By Daniel Pulliam
dpulliam @ govexec.com
February 22, 2006
Adherence to congressionally mandated IT security processes is a poor
measure of the true state of cybersecurity across the government, a
former federal chief information security officer said Wednesday.
Agencies are fixated on complying with statutes such as the 2002
Federal Information Security Management Act and are creating piles of
paperwork and checklists that indicate little about actual security
levels, said Bruce Brody, vice president of information security at
INPUT, a Reston, Va.-based market analysis firm.
Brody said annual cybersecurity grades determined by the House
Government Reform Committee and its chairman, Rep. Tom Davis, R-Va.,
based on FISMA compliance, also have little meaning. For fiscal 2004,
the federal government achieved an overall grade of D+, up from a D
the previous year.
"When the annual FISMA grades are released -- which could be
imminently -- you have to ask yourself, what do those grades really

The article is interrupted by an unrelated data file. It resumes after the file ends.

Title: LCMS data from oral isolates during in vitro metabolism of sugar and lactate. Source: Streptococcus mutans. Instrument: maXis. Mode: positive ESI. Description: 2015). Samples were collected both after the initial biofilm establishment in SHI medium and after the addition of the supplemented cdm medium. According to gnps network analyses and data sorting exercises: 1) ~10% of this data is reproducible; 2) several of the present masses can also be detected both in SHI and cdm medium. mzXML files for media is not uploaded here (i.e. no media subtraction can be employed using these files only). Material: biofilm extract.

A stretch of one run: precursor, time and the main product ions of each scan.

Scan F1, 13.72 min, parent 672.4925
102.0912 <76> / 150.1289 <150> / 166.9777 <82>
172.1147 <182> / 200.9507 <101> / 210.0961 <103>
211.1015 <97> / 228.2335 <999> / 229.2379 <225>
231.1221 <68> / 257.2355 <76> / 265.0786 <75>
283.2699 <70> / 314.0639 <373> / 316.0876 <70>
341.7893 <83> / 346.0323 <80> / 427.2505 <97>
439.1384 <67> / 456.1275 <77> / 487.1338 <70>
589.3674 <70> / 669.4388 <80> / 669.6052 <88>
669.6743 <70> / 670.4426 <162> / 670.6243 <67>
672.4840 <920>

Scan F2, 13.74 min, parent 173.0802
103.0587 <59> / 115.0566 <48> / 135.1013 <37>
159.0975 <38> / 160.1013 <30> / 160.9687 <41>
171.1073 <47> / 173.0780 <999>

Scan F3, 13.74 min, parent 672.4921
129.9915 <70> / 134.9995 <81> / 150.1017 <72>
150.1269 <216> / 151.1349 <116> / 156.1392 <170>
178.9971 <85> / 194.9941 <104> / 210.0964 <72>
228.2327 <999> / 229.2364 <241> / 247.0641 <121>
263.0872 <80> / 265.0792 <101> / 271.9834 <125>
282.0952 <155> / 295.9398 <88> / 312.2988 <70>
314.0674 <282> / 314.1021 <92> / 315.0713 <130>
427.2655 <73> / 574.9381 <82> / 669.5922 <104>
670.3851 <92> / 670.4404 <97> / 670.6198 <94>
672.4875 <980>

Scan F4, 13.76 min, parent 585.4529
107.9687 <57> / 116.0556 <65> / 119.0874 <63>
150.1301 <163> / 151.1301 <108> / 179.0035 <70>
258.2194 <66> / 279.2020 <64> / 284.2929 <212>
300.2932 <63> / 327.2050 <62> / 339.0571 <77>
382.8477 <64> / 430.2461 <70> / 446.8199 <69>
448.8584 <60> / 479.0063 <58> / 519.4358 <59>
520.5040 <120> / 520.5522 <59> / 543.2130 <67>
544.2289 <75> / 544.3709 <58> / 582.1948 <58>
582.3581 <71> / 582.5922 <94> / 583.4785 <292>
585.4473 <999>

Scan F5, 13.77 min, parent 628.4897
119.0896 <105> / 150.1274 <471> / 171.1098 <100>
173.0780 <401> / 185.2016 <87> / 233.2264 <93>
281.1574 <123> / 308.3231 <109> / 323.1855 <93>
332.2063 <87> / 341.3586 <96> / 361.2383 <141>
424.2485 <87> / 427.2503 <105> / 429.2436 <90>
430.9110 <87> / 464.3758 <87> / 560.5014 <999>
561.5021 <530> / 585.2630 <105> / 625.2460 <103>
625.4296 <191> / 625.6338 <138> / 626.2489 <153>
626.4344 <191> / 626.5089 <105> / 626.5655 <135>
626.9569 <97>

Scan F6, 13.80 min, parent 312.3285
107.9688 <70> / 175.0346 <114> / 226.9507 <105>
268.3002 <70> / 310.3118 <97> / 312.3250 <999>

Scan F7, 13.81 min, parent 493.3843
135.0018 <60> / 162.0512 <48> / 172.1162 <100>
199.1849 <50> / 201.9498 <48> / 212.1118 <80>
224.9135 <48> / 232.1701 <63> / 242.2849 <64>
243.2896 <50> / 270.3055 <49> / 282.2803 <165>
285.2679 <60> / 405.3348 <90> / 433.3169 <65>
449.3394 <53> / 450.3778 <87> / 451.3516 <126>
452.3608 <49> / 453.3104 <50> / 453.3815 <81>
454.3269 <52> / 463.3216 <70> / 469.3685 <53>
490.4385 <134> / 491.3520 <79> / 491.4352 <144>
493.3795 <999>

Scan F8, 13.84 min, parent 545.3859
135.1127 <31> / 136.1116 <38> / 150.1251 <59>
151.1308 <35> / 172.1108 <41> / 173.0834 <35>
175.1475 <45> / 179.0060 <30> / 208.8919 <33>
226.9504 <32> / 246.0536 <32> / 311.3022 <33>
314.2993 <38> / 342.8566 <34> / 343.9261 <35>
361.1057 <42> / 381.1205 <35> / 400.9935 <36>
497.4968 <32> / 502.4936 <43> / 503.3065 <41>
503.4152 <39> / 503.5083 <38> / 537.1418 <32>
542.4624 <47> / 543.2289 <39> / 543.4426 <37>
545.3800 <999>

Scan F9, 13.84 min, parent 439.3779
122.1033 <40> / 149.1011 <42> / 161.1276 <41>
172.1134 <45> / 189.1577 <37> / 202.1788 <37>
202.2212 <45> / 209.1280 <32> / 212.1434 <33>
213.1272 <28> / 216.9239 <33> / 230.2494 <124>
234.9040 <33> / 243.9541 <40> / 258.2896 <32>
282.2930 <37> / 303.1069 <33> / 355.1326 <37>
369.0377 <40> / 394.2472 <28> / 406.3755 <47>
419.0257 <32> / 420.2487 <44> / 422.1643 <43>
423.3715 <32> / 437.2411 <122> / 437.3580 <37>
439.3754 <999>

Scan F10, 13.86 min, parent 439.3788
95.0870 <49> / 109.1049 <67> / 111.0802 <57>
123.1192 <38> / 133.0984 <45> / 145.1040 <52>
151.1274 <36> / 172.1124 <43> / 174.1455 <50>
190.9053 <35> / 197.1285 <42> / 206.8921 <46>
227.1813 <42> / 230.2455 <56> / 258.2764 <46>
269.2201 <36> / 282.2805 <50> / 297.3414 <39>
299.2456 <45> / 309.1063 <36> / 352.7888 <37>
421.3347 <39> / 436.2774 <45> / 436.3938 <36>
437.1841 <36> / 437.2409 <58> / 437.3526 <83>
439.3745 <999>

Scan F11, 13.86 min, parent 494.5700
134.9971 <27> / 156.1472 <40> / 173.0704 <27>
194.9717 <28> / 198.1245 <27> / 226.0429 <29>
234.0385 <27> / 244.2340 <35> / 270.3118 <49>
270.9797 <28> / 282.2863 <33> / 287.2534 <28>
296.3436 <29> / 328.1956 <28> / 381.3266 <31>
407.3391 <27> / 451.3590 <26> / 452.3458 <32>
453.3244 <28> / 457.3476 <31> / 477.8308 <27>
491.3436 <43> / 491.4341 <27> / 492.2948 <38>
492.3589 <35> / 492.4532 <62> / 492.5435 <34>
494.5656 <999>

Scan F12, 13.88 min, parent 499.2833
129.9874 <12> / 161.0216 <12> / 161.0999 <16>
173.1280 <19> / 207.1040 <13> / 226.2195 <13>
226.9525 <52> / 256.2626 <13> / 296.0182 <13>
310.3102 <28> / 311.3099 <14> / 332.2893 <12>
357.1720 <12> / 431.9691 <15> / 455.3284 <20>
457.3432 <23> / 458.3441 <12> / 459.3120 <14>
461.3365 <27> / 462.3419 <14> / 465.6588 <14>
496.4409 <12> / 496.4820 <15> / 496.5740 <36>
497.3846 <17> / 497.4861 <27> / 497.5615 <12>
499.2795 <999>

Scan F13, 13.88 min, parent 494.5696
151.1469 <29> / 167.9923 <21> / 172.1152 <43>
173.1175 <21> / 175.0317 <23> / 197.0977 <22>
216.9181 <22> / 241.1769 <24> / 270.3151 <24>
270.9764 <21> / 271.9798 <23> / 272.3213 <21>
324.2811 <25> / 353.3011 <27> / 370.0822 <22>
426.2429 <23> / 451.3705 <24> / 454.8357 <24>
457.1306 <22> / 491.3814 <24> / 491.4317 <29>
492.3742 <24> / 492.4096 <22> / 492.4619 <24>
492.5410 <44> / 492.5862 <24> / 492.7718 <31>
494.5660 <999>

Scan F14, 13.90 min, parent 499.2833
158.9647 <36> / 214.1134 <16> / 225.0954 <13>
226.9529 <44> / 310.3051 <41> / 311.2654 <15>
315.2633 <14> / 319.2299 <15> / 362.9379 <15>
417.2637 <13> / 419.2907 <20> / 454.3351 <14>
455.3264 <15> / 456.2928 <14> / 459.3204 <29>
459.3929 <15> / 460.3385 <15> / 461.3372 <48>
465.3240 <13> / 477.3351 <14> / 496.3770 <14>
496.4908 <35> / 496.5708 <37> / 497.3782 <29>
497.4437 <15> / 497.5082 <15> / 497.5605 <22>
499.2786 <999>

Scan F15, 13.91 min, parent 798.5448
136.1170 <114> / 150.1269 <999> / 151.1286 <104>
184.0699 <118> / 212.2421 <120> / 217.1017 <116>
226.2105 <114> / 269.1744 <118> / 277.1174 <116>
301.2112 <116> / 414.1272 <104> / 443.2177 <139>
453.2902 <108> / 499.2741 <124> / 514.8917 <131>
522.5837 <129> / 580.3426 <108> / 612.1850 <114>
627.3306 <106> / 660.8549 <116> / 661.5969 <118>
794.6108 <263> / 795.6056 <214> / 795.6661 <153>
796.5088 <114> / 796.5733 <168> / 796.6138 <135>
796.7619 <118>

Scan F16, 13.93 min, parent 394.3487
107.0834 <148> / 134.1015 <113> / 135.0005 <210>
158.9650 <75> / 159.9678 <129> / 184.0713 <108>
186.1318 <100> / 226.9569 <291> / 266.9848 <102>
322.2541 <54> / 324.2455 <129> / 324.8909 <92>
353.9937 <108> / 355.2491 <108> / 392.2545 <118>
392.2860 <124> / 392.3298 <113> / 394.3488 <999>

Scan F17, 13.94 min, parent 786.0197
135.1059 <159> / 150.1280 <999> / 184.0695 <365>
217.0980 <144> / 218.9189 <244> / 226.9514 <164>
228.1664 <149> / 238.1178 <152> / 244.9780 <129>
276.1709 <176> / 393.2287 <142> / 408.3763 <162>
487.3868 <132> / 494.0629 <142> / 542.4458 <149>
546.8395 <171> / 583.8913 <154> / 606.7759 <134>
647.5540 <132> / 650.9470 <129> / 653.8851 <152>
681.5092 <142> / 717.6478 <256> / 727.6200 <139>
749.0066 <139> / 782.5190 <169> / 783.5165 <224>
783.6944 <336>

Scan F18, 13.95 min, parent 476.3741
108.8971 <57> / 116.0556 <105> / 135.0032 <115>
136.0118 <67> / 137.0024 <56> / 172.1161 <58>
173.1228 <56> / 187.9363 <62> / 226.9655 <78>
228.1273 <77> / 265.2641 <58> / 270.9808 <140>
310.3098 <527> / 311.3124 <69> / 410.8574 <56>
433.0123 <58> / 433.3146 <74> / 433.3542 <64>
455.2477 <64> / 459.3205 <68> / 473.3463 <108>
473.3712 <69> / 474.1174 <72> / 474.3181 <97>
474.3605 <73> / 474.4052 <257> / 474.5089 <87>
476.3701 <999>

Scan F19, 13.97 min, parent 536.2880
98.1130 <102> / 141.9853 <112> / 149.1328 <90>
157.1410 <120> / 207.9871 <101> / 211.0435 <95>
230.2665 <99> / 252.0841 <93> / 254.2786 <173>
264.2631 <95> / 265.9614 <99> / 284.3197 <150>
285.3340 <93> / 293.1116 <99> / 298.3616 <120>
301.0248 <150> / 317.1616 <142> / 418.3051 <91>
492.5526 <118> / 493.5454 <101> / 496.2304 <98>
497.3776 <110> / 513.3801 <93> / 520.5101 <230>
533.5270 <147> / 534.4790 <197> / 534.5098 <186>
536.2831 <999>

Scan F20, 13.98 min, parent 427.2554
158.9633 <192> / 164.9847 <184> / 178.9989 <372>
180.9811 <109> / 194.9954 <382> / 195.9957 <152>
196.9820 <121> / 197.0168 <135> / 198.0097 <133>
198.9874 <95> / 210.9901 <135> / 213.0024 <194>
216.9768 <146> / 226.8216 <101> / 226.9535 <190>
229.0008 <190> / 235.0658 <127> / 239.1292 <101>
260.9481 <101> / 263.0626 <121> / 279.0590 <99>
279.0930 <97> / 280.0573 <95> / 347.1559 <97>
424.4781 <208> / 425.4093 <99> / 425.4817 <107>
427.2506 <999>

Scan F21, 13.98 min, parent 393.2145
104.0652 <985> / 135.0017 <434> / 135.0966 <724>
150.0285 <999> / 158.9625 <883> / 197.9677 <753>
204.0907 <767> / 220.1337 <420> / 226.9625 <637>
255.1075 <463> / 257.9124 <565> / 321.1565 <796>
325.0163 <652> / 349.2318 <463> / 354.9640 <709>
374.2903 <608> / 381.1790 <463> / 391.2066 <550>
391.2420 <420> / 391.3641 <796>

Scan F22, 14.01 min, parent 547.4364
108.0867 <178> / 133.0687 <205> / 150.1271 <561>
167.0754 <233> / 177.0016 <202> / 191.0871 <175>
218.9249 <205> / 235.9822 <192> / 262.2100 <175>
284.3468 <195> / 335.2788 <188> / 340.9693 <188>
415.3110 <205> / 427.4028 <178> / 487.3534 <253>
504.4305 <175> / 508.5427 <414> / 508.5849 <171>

mean?" Brody said. "The high grades could mean a lot of compliance,
but not a lot of security. The low grades could mean that there's
plenty of security in place, but it just wasn't verified on paper
Brody, who has served as the chief cybersecurity officer at the Energy
and Veteran Affairs departments, spoke to members of the press after a
three-hour closed-door meeting consisting of chief cybersecurity
officers for the Federal Communications Commission, Senate and
departments of State, Commerce, Treasury, Transportation and Housing
and Urban Development.
The workshop was hosted by the Information Security Forum, a nonprofit
association of cybersecurity companies, the International Information
Systems Security Certification Consortium and INPUT.
Brody said the government officials and private sector security
professionals at the meeting discussed what "five years of FISMA has
given" agencies. The topic produced a great deal of discussion and
some mixed opinions, according to Brody.
A survey of agency cybersecurity officers conducted in August 2005
found that chief information security officers are spending more time
complying with FISMA each year.
Marc Noble, the FCC's chief security officer and only workshop
attendee available to speak to the media after the meeting, said he
hopes to come up with a risk-based solution to secure his agency's IT
systems, rather than focusing on regulatory compliance.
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